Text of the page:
The origin and meaning of the term shaman is a fundamental question in shamanic studies. There are conflicting views on this question in academic circles in China and overseas. Based on historical Chinese documents and Manchu-Tungus ethnic linguistic chronicles, this article argues that the term shaman originated from the language spoken by the Jurchen people of ancient northern China and was transmitted through the practices of generations of Jurchen descendants of the Manchu-Tungus peoples. The term shaman, as it is commonly used, is based on the root sar, which means knowing, or understanding, in the Manchu-Tungus linguistic family. The article concludes that shaman means “a wise man who knows everything.”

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Françoise Bartiaux and Luis Reátegui Salmón

Based on empirical data on “green” practices according to household size, this article questions the role, if any, given to close personal relationships by social practice theories in sustaining or not daily life practices. Data are mainly drawn from an Internet survey conducted in Belgium in 2006 by WWF-Belgium on daily practices, related to food, energy consumption, mobility, and tourism. Results show that smaller households carry out more numerous “green” practices than larger ones. The concluding discussion underlines the relevance of including social interactions—namely within the household—into the conceptual framework derived from the social theories of practices, to take into account the rearticulating role of social interactions and domestic power claims when carrying out a practice or a set of practices, and when changing it.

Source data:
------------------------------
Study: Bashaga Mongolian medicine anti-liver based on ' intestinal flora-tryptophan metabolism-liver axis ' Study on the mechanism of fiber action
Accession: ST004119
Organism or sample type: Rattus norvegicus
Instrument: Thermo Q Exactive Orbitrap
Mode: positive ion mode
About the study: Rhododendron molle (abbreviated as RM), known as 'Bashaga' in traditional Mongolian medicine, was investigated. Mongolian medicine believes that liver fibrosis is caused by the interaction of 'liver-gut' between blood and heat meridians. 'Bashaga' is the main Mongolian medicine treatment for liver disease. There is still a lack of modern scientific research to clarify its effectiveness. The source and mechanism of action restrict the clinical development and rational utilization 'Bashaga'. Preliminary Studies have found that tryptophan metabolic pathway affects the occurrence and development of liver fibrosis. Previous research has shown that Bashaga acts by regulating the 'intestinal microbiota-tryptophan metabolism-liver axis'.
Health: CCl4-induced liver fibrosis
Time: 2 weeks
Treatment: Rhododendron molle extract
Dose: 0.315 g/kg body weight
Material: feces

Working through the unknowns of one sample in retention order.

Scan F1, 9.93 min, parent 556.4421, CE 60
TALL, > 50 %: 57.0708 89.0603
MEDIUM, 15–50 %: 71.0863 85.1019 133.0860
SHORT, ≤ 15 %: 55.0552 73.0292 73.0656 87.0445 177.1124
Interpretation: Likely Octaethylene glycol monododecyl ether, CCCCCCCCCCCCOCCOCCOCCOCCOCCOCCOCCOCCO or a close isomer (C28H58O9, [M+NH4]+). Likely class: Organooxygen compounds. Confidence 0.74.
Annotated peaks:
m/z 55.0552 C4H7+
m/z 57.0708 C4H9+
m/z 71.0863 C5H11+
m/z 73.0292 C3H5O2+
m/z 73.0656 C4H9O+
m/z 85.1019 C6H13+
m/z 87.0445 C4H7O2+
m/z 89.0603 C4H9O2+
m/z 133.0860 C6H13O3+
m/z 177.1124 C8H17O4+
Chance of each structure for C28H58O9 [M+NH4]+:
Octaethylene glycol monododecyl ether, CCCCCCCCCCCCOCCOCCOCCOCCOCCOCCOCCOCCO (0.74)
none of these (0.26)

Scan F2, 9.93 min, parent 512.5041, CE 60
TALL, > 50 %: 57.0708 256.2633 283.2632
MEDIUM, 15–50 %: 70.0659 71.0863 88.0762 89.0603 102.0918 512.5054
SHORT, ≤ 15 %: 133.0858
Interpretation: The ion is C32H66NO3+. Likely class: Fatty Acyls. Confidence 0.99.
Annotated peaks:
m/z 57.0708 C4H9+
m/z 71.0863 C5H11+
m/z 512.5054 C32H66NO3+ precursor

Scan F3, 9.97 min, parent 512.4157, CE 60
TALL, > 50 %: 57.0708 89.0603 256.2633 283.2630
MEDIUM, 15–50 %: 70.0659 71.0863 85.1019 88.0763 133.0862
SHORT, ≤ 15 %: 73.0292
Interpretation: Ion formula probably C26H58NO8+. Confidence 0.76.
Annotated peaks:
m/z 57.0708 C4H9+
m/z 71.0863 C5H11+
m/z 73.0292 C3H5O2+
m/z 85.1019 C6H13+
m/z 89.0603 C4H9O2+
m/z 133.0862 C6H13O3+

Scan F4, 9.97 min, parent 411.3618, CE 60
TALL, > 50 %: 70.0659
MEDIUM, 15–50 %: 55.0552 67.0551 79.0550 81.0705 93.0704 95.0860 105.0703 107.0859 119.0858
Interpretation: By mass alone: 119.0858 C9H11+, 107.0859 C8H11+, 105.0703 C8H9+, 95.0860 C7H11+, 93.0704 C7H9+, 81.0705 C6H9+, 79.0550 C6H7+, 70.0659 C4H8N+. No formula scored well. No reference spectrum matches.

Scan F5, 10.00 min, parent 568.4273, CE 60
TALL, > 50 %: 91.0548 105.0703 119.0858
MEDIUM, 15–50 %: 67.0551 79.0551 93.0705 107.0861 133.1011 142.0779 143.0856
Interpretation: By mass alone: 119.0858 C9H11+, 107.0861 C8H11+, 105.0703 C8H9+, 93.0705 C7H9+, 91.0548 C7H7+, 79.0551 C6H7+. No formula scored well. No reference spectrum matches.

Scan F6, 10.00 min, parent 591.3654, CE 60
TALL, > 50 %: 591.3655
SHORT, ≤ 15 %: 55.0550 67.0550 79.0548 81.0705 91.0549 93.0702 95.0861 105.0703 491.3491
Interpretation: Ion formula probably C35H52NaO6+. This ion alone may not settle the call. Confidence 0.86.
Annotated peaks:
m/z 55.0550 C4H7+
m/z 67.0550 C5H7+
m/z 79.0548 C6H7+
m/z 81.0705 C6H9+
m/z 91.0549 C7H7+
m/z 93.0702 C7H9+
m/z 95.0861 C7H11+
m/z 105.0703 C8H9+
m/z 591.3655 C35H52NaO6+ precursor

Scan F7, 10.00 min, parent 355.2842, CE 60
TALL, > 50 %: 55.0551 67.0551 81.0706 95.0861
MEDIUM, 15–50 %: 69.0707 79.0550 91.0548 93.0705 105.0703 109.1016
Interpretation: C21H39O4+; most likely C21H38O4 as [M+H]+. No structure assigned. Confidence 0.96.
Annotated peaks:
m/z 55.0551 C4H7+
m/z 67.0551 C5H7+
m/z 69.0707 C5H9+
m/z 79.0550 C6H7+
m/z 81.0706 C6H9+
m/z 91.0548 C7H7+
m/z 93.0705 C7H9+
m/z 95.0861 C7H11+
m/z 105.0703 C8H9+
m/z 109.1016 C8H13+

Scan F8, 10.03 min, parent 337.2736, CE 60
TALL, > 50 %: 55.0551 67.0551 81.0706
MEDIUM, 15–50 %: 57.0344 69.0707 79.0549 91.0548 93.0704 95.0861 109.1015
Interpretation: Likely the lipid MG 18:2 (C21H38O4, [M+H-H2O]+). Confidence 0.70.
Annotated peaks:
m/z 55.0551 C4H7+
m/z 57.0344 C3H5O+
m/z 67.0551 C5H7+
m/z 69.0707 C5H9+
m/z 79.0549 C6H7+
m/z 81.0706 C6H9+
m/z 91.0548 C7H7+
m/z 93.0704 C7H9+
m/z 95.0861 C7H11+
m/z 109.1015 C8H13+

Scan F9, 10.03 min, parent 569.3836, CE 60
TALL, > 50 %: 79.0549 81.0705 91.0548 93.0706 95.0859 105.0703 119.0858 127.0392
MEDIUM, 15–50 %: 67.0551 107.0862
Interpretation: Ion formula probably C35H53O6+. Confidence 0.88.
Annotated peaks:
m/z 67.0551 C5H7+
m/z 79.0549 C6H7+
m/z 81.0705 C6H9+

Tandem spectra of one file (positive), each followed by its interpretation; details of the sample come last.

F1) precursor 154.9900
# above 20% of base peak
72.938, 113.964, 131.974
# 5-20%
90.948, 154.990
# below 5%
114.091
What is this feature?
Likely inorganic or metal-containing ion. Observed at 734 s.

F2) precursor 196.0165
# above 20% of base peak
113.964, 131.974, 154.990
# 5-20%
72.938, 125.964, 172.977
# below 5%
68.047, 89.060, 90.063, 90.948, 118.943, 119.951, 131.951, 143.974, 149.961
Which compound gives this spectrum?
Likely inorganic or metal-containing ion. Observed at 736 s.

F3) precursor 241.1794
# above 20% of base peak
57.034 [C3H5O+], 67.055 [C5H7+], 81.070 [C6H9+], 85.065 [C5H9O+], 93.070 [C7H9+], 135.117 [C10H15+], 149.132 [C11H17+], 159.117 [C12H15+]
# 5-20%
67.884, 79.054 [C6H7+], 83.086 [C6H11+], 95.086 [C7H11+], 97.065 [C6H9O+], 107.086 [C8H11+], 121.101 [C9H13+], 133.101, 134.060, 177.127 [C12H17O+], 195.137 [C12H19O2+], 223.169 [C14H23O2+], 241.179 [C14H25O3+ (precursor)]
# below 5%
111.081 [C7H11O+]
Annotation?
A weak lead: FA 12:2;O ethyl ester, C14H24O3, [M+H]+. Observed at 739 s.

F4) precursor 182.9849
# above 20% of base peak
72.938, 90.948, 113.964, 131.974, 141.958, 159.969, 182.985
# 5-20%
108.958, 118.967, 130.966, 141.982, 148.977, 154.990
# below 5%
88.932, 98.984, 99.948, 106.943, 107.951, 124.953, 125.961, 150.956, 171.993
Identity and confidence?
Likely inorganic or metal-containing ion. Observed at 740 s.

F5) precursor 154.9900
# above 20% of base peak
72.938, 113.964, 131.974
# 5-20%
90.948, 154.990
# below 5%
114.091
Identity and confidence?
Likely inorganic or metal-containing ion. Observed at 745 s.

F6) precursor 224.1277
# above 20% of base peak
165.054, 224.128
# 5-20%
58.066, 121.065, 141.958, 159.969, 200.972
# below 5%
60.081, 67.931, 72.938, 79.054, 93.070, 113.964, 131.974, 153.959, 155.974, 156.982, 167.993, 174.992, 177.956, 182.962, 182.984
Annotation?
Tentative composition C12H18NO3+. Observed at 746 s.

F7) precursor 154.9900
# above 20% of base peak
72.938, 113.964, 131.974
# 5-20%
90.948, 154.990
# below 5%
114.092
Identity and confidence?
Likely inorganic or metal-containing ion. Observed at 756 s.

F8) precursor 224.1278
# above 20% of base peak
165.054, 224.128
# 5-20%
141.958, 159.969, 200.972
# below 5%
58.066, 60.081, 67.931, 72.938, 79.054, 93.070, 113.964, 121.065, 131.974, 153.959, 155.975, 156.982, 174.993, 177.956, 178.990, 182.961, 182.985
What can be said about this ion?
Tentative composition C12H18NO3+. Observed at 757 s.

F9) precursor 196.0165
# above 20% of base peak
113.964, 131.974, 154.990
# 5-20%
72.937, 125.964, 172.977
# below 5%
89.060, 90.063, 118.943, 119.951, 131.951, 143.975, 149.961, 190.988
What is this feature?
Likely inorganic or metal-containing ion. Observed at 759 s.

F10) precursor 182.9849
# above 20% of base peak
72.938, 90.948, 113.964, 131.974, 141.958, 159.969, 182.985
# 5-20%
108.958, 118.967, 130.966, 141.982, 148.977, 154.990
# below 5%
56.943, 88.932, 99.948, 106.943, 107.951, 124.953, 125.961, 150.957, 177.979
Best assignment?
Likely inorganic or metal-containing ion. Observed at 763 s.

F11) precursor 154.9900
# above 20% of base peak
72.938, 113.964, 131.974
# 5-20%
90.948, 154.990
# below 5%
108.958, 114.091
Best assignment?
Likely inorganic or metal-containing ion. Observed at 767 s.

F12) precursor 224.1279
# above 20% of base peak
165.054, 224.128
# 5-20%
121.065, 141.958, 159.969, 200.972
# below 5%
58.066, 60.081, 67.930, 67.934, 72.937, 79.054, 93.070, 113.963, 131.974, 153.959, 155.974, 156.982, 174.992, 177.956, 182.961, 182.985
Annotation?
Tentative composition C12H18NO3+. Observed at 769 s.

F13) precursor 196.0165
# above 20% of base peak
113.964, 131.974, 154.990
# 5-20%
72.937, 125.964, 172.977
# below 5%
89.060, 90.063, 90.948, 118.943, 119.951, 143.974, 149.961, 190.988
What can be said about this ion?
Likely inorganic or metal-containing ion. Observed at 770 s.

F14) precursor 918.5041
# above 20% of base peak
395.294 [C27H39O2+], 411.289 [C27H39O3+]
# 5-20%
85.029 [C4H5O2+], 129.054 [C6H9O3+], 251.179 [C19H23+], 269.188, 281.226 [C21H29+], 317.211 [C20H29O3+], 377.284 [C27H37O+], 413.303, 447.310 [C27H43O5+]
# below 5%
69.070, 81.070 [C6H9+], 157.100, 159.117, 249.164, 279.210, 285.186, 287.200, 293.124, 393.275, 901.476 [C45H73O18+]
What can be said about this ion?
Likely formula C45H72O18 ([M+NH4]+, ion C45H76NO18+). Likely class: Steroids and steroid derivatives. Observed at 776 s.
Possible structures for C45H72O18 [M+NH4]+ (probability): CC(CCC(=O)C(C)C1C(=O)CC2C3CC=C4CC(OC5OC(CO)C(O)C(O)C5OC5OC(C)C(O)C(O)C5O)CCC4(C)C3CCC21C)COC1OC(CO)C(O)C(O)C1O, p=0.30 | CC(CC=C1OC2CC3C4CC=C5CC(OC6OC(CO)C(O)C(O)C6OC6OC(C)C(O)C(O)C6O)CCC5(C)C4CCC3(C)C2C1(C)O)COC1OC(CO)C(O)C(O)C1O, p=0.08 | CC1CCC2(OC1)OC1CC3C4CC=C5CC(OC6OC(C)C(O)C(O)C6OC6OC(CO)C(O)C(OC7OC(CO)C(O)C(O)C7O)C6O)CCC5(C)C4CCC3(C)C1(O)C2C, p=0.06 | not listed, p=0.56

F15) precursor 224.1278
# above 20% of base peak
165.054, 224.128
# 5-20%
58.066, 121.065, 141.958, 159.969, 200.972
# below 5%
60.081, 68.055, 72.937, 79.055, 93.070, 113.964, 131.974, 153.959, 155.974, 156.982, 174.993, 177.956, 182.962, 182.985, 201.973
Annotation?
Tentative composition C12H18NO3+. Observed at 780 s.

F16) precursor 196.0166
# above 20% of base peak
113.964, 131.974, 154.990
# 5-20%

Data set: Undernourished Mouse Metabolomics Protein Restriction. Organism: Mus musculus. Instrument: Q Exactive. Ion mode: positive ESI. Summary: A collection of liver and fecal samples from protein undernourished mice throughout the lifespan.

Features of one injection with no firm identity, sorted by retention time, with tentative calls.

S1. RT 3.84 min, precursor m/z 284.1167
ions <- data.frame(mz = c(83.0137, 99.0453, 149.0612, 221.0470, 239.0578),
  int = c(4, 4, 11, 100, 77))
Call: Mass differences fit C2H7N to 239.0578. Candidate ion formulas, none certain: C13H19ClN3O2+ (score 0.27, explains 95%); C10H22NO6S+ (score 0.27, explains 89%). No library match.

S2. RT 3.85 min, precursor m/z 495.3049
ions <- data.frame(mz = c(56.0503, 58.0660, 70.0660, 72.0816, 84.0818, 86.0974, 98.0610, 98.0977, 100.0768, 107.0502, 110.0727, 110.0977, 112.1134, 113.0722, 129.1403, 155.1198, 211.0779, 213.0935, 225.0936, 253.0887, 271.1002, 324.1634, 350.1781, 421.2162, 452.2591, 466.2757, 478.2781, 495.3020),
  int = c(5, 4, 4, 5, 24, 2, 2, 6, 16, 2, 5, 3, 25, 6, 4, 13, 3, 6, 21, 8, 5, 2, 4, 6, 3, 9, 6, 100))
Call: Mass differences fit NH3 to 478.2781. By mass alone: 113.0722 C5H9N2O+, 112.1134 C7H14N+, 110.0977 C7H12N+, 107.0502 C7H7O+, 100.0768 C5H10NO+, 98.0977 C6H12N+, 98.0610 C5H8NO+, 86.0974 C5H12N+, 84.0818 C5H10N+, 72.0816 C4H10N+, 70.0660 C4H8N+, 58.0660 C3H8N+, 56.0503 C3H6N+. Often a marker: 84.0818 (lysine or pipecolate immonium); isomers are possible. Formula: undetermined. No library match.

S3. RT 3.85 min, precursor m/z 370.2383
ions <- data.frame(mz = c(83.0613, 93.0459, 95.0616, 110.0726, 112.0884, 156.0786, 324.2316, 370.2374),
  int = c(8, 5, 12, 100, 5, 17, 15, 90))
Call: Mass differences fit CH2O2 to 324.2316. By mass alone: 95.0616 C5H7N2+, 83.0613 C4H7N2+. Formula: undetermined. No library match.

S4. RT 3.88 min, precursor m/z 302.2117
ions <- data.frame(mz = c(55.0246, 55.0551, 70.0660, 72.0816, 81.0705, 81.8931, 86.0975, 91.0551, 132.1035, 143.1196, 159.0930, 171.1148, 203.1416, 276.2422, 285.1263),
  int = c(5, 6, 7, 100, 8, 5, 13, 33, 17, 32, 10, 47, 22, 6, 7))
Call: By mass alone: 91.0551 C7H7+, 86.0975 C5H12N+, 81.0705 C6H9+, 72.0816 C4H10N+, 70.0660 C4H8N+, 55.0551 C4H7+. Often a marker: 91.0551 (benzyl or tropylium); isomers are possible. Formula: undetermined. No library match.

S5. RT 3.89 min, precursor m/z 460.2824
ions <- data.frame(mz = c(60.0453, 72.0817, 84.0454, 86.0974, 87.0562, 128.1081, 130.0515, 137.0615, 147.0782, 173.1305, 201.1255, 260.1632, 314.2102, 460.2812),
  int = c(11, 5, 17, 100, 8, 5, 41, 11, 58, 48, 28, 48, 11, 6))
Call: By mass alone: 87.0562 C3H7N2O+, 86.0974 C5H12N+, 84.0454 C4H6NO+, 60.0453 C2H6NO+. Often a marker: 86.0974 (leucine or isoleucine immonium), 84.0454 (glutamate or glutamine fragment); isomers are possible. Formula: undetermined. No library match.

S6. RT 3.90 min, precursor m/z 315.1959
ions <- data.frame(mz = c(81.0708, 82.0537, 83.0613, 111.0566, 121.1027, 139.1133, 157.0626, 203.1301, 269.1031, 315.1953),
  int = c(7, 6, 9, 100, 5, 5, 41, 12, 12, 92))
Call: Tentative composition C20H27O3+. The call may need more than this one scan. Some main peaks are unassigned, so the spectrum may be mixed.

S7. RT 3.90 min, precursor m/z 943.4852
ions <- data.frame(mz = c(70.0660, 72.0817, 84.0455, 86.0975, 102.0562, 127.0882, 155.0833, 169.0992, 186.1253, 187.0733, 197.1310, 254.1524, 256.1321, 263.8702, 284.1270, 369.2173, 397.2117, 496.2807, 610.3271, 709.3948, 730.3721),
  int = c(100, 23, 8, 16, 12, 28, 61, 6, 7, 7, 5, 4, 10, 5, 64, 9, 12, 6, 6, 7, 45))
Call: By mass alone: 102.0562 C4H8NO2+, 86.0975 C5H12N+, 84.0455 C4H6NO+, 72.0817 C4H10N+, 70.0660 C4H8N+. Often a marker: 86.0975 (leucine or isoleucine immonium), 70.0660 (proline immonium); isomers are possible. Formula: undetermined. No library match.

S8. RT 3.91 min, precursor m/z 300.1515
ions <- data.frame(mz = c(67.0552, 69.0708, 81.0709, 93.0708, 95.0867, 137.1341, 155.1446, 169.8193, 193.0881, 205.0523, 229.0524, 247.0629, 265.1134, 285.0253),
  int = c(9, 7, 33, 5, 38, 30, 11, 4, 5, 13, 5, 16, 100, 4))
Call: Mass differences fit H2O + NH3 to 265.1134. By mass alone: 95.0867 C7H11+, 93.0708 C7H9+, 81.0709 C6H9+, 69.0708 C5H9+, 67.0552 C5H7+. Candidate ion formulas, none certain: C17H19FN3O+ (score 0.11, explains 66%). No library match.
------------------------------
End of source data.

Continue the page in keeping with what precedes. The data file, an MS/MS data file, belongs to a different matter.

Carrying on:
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Khaled Furani

We may hasten to escape from the regions of transcendental philosophy and theology, to start on a more hopeful journey over more practicable grounds … It is with a sense of attempting an investigation which bears very closely on the current theology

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David Detmer

Gail Evelyn Linsenbard, An Investigation of Jean-Paul Sartre’s Posthumously Published Notebooks for an Ethics. Lewiston, NY: Edwin Mellen, 2000, 170pp. ISBN 0-7734-7793-4, $99.95.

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Bill Martin, The Radical Project: Sartrean Investigations Elizabeth Butterfield

Kruks, Sonya. Retrieving Experience: Subjectivity and Recognition in Feminist Politics Kathryn T. Gines

Julien S. Murphy, ed., Feminist Interpretations of Jean-Paul Sartre Steve Martinot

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Journalistes scandaleuses des années trente

Petite réflexion sur l’histoire de la presse de l’entre-deux-guerres

Marie-Ève Thérenty

This article deals with women stunt reporters—French journalists Maryse Choisy, Marise Querlin, and Odette Pannetier—who chose to investigate under cover in the 1930s. Using various disguises, they made investigations into brothels, tricked their way into politicians’ home, and performed interviews under fake identities. Undercover reporting compensated for their difficulties in asserting themselves in a press created by and for men. It gave them a way to compete with male colleagues who were famous for sensational reportage all over the world. By focusing on such episodes, this article brings to light three heretofore unexplored facets of the history of the French press: immersion investigation, the history of women journalists, and the poetics of the 1930s press.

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Jos Spits, Barrie Needham, Toine Smits and Twan Brinkhof

Many historical cities are built alongside rivers. Floodplains were attractive sites for urban expansion. However, the flood events since the 1990's have shown that many urban settlements are under flood risk. This research investigates how flood management and land use planning policies have changed after high water and (near)floods in the Netherlands, Germany, and France. In particular, it investigates how changing policies affect the development of urban riverfronts. Policy documents have been analyzed from all three countries and case studies illustrate the impact of changing policies on concrete developments.